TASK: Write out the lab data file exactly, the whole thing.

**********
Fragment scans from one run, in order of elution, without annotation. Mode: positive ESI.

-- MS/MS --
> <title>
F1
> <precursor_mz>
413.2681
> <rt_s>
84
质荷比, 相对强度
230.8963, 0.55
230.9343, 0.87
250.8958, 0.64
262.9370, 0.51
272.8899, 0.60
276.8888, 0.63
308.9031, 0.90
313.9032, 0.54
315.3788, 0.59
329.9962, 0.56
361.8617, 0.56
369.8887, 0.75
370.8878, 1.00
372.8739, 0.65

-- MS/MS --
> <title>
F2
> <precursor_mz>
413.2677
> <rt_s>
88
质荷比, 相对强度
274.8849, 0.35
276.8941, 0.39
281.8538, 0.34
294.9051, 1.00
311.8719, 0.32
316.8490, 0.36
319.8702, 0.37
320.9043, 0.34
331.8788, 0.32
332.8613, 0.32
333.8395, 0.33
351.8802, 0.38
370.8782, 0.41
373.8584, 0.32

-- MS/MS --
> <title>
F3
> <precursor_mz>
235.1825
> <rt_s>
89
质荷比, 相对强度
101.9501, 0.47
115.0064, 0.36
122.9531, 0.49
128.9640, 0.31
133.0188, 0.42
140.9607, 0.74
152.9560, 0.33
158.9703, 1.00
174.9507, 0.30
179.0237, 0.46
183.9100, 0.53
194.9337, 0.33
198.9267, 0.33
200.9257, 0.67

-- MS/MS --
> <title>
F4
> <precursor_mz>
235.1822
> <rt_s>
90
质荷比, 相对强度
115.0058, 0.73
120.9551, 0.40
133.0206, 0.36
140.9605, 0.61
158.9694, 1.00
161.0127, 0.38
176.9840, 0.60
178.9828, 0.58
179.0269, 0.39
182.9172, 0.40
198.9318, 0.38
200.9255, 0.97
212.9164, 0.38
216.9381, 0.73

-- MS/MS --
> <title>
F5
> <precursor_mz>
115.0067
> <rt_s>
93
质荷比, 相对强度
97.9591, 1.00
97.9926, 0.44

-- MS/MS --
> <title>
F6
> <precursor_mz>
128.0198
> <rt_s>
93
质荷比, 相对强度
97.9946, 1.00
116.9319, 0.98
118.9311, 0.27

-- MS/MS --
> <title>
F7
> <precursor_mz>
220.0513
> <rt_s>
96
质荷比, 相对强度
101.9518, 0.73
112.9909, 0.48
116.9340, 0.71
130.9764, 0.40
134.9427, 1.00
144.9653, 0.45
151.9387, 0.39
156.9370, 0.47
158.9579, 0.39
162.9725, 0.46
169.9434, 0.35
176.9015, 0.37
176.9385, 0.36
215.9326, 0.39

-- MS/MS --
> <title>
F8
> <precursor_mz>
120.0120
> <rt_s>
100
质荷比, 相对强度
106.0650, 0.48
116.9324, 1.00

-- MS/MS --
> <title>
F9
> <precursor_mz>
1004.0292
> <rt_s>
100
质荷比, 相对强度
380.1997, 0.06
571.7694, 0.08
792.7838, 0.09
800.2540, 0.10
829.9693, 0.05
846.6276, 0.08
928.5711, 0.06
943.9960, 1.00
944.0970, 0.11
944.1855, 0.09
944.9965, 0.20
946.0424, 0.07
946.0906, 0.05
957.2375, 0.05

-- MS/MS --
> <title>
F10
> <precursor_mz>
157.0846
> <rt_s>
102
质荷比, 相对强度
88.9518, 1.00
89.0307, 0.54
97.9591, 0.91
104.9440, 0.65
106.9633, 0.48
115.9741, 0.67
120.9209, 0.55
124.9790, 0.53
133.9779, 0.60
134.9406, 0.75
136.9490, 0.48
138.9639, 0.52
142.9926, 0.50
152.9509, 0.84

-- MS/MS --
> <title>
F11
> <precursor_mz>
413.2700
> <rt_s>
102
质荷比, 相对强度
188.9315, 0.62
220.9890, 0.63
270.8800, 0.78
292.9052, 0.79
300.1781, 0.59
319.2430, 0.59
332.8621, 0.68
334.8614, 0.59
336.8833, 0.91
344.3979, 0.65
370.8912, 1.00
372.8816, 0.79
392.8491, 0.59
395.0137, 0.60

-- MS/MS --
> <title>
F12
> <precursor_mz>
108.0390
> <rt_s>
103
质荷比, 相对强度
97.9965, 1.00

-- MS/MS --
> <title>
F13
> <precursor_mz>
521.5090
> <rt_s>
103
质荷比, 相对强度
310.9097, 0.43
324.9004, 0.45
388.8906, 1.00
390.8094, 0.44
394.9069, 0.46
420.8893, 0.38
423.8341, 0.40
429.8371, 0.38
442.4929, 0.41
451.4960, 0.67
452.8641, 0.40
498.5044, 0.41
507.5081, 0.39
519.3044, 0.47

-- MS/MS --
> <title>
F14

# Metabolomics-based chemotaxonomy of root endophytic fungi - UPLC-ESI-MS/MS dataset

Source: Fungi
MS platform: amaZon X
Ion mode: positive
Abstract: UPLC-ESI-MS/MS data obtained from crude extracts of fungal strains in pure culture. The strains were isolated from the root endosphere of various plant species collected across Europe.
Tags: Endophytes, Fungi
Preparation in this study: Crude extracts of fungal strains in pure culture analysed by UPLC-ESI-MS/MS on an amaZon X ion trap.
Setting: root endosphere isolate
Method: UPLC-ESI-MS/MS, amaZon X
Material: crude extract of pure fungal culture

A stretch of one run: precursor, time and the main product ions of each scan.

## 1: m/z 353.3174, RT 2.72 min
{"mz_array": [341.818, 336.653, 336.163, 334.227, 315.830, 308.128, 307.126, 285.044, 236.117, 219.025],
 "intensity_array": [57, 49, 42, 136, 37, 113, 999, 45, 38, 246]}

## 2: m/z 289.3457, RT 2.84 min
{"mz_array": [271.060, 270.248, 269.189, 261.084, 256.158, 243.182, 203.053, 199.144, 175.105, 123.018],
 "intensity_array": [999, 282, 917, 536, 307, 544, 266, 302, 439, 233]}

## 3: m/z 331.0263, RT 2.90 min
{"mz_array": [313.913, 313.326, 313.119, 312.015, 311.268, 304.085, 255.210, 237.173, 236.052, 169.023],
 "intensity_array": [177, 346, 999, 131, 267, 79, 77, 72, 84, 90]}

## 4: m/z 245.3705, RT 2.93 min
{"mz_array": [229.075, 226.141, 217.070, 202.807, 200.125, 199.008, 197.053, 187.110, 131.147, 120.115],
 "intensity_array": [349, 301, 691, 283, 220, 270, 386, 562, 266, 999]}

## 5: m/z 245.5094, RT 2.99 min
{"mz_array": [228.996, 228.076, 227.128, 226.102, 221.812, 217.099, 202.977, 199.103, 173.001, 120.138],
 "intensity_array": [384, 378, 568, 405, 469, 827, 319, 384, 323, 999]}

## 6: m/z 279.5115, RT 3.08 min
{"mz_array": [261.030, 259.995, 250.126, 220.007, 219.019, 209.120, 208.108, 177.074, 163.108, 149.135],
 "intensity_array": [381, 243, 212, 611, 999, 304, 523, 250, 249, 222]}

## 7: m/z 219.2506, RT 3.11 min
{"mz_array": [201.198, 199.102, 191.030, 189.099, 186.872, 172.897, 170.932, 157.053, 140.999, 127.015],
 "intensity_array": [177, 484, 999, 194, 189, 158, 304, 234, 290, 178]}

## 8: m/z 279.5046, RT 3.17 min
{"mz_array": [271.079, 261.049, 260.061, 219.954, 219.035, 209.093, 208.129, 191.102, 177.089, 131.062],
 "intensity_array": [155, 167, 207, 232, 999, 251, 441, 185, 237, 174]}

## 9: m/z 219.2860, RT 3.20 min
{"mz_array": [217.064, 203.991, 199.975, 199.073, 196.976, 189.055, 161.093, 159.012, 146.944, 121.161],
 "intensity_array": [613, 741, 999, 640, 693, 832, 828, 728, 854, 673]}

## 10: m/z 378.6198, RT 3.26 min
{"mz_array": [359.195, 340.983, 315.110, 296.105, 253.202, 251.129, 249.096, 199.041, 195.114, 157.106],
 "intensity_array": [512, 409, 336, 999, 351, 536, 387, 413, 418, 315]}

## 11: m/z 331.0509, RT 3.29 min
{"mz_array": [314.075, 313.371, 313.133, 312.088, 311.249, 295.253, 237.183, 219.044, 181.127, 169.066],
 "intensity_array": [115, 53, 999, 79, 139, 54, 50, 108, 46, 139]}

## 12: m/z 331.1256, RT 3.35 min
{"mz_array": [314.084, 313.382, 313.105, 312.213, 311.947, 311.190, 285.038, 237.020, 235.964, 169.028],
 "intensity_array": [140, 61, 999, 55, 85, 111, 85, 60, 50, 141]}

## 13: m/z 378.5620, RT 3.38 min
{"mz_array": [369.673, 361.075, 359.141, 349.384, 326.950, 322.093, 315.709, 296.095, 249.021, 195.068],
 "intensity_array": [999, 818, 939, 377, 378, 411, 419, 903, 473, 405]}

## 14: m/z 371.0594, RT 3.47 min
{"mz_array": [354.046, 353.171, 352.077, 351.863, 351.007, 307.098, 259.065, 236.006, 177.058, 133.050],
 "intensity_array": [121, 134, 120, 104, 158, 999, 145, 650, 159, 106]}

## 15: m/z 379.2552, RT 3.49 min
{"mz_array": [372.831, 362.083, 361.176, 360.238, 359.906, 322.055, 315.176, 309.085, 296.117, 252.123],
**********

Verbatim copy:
Fragment scans from one run, in order of elution, without annotation. Mode: positive ESI.

-- MS/MS --
> <title>
F1
> <precursor_mz>
413.2681
> <rt_s>
84
质荷比, 相对强度
230.8963, 0.55
230.9343, 0.87
250.8958, 0.64
262.9370, 0.51
272.8899, 0.60
276.8888, 0.63
308.9031, 0.90
313.9032, 0.54
315.3788, 0.59
329.9962, 0.56
361.8617, 0.56
369.8887, 0.75
370.8878, 1.00
372.8739, 0.65

-- MS/MS --
> <title>
F2
> <precursor_mz>
413.2677
> <rt_s>
88
质荷比, 相对强度
274.8849, 0.35
276.8941, 0.39
281.8538, 0.34
294.9051, 1.00
311.8719, 0.32
316.8490, 0.36
319.8702, 0.37
320.9043, 0.34
331.8788, 0.32
332.8613, 0.32
333.8395, 0.33
351.8802, 0.38
370.8782, 0.41
373.8584, 0.32

-- MS/MS --
> <title>
F3
> <precursor_mz>
235.1825
> <rt_s>
89
质荷比, 相对强度
101.9501, 0.47
115.0064, 0.36
122.9531, 0.49
128.9640, 0.31
133.0188, 0.42
140.9607, 0.74
152.9560, 0.33
158.9703, 1.00
174.9507, 0.30
179.0237, 0.46
183.9100, 0.53
194.9337, 0.33
198.9267, 0.33
200.9257, 0.67

-- MS/MS --
> <title>
F4
> <precursor_mz>
235.1822
> <rt_s>
90
质荷比, 相对强度
115.0058, 0.73
120.9551, 0.40
133.0206, 0.36
140.9605, 0.61
158.9694, 1.00
161.0127, 0.38
176.9840, 0.60
178.9828, 0.58
179.0269, 0.39
182.9172, 0.40
198.9318, 0.38
200.9255, 0.97
212.9164, 0.38
216.9381, 0.73

-- MS/MS --
> <title>
F5
> <precursor_mz>
115.0067
> <rt_s>
93
质荷比, 相对强度
97.9591, 1.00
97.9926, 0.44

-- MS/MS --
> <title>
F6
> <precursor_mz>
128.0198
> <rt_s>
93
质荷比, 相对强度
97.9946, 1.00
116.9319, 0.98
118.9311, 0.27

-- MS/MS --
> <title>
F7
> <precursor_mz>
220.0513
> <rt_s>
96
质荷比, 相对强度
101.9518, 0.73
112.9909, 0.48
116.9340, 0.71
130.9764, 0.40
134.9427, 1.00
144.9653, 0.45
151.9387, 0.39
156.9370, 0.47
158.9579, 0.39
162.9725, 0.46
169.9434, 0.35
176.9015, 0.37
176.9385, 0.36
215.9326, 0.39

-- MS/MS --
> <title>
F8
> <precursor_mz>
120.0120
> <rt_s>
100
质荷比, 相对强度
106.0650, 0.48
116.9324, 1.00

-- MS/MS --
> <title>
F9
> <precursor_mz>
1004.0292
> <rt_s>
100
质荷比, 相对强度
380.1997, 0.06
571.7694, 0.08
792.7838, 0.09
800.2540, 0.10
829.9693, 0.05
846.6276, 0.08
928.5711, 0.06
943.9960, 1.00
944.0970, 0.11
944.1855, 0.09
944.9965, 0.20
946.0424, 0.07
946.0906, 0.05
957.2375, 0.05

-- MS/MS --
> <title>
F10
> <precursor_mz>
157.0846
> <rt_s>
102
质荷比, 相对强度
88.9518, 1.00
89.0307, 0.54
97.9591, 0.91
104.9440, 0.65
106.9633, 0.48
115.9741, 0.67
120.9209, 0.55
124.9790, 0.53
133.9779, 0.60
134.9406, 0.75
136.9490, 0.48
138.9639, 0.52
142.9926, 0.50
152.9509, 0.84

-- MS/MS --
> <title>
F11
> <precursor_mz>
413.2700
> <rt_s>
102
质荷比, 相对强度
188.9315, 0.62
220.9890, 0.63
270.8800, 0.78
292.9052, 0.79
300.1781, 0.59
319.2430, 0.59
332.8621, 0.68
334.8614, 0.59
336.8833, 0.91
344.3979, 0.65
370.8912, 1.00
372.8816, 0.79
392.8491, 0.59
395.0137, 0.60

-- MS/MS --
> <title>
F12
> <precursor_mz>
108.0390
> <rt_s>
103
质荷比, 相对强度
97.9965, 1.00

-- MS/MS --
> <title>
F13
> <precursor_mz>
521.5090
> <rt_s>
103
质荷比, 相对强度
310.9097, 0.43
324.9004, 0.45
388.8906, 1.00
390.8094, 0.44
394.9069, 0.46
420.8893, 0.38
423.8341, 0.40
429.8371, 0.38
442.4929, 0.41
451.4960, 0.67
452.8641, 0.40
498.5044, 0.41
507.5081, 0.39
519.3044, 0.47

-- MS/MS --
> <title>
F14

# Metabolomics-based chemotaxonomy of root endophytic fungi - UPLC-ESI-MS/MS dataset

Source: Fungi
MS platform: amaZon X
Ion mode: positive
Abstract: UPLC-ESI-MS/MS data obtained from crude extracts of fungal strains in pure culture. The strains were isolated from the root endosphere of various plant species collected across Europe.
Tags: Endophytes, Fungi
Preparation in this study: Crude extracts of fungal strains in pure culture analysed by UPLC-ESI-MS/MS on an amaZon X ion trap.
Setting: root endosphere isolate
Method: UPLC-ESI-MS/MS, amaZon X
Material: crude extract of pure fungal culture

A stretch of one run: precursor, time and the main product ions of each scan.

## 1: m/z 353.3174, RT 2.72 min
{"mz_array": [341.818, 336.653, 336.163, 334.227, 315.830, 308.128, 307.126, 285.044, 236.117, 219.025],
 "intensity_array": [57, 49, 42, 136, 37, 113, 999, 45, 38, 246]}

## 2: m/z 289.3457, RT 2.84 min
{"mz_array": [271.060, 270.248, 269.189, 261.084, 256.158, 243.182, 203.053, 199.144, 175.105, 123.018],
 "intensity_array": [999, 282, 917, 536, 307, 544, 266, 302, 439, 233]}

## 3: m/z 331.0263, RT 2.90 min
{"mz_array": [313.913, 313.326, 313.119, 312.015, 311.268, 304.085, 255.210, 237.173, 236.052, 169.023],
 "intensity_array": [177, 346, 999, 131, 267, 79, 77, 72, 84, 90]}

## 4: m/z 245.3705, RT 2.93 min
{"mz_array": [229.075, 226.141, 217.070, 202.807, 200.125, 199.008, 197.053, 187.110, 131.147, 120.115],
 "intensity_array": [349, 301, 691, 283, 220, 270, 386, 562, 266, 999]}

## 5: m/z 245.5094, RT 2.99 min
{"mz_array": [228.996, 228.076, 227.128, 226.102, 221.812, 217.099, 202.977, 199.103, 173.001, 120.138],
 "intensity_array": [384, 378, 568, 405, 469, 827, 319, 384, 323, 999]}

## 6: m/z 279.5115, RT 3.08 min
{"mz_array": [261.030, 259.995, 250.126, 220.007, 219.019, 209.120, 208.108, 177.074, 163.108, 149.135],
 "intensity_array": [381, 243, 212, 611, 999, 304, 523, 250, 249, 222]}

## 7: m/z 219.2506, RT 3.11 min
{"mz_array": [201.198, 199.102, 191.030, 189.099, 186.872, 172.897, 170.932, 157.053, 140.999, 127.015],
 "intensity_array": [177, 484, 999, 194, 189, 158, 304, 234, 290, 178]}

## 8: m/z 279.5046, RT 3.17 min
{"mz_array": [271.079, 261.049, 260.061, 219.954, 219.035, 209.093, 208.129, 191.102, 177.089, 131.062],
 "intensity_array": [155, 167, 207, 232, 999, 251, 441, 185, 237, 174]}

## 9: m/z 219.2860, RT 3.20 min
{"mz_array": [217.064, 203.991, 199.975, 199.073, 196.976, 189.055, 161.093, 159.012, 146.944, 121.161],
 "intensity_array": [613, 741, 999, 640, 693, 832, 828, 728, 854, 673]}

## 10: m/z 378.6198, RT 3.26 min
{"mz_array": [359.195, 340.983, 315.110, 296.105, 253.202, 251.129, 249.096, 199.041, 195.114, 157.106],
 "intensity_array": [512, 409, 336, 999, 351, 536, 387, 413, 418, 315]}

## 11: m/z 331.0509, RT 3.29 min
{"mz_array": [314.075, 313.371, 313.133, 312.088, 311.249, 295.253, 237.183, 219.044, 181.127, 169.066],
 "intensity_array": [115, 53, 999, 79, 139, 54, 50, 108, 46, 139]}

## 12: m/z 331.1256, RT 3.35 min
{"mz_array": [314.084, 313.382, 313.105, 312.213, 311.947, 311.190, 285.038, 237.020, 235.964, 169.028],
 "intensity_array": [140, 61, 999, 55, 85, 111, 85, 60, 50, 141]}

## 13: m/z 378.5620, RT 3.38 min
{"mz_array": [369.673, 361.075, 359.141, 349.384, 326.950, 322.093, 315.709, 296.095, 249.021, 195.068],
 "intensity_array": [999, 818, 939, 377, 378, 411, 419, 903, 473, 405]}

## 14: m/z 371.0594, RT 3.47 min
{"mz_array": [354.046, 353.171, 352.077, 351.863, 351.007, 307.098, 259.065, 236.006, 177.058, 133.050],
 "intensity_array": [121, 134, 120, 104, 158, 999, 145, 650, 159, 106]}

## 15: m/z 379.2552, RT 3.49 min
{"mz_array": [372.831, 362.083, 361.176, 360.238, 359.906, 322.055, 315.176, 309.085, 296.117, 252.123],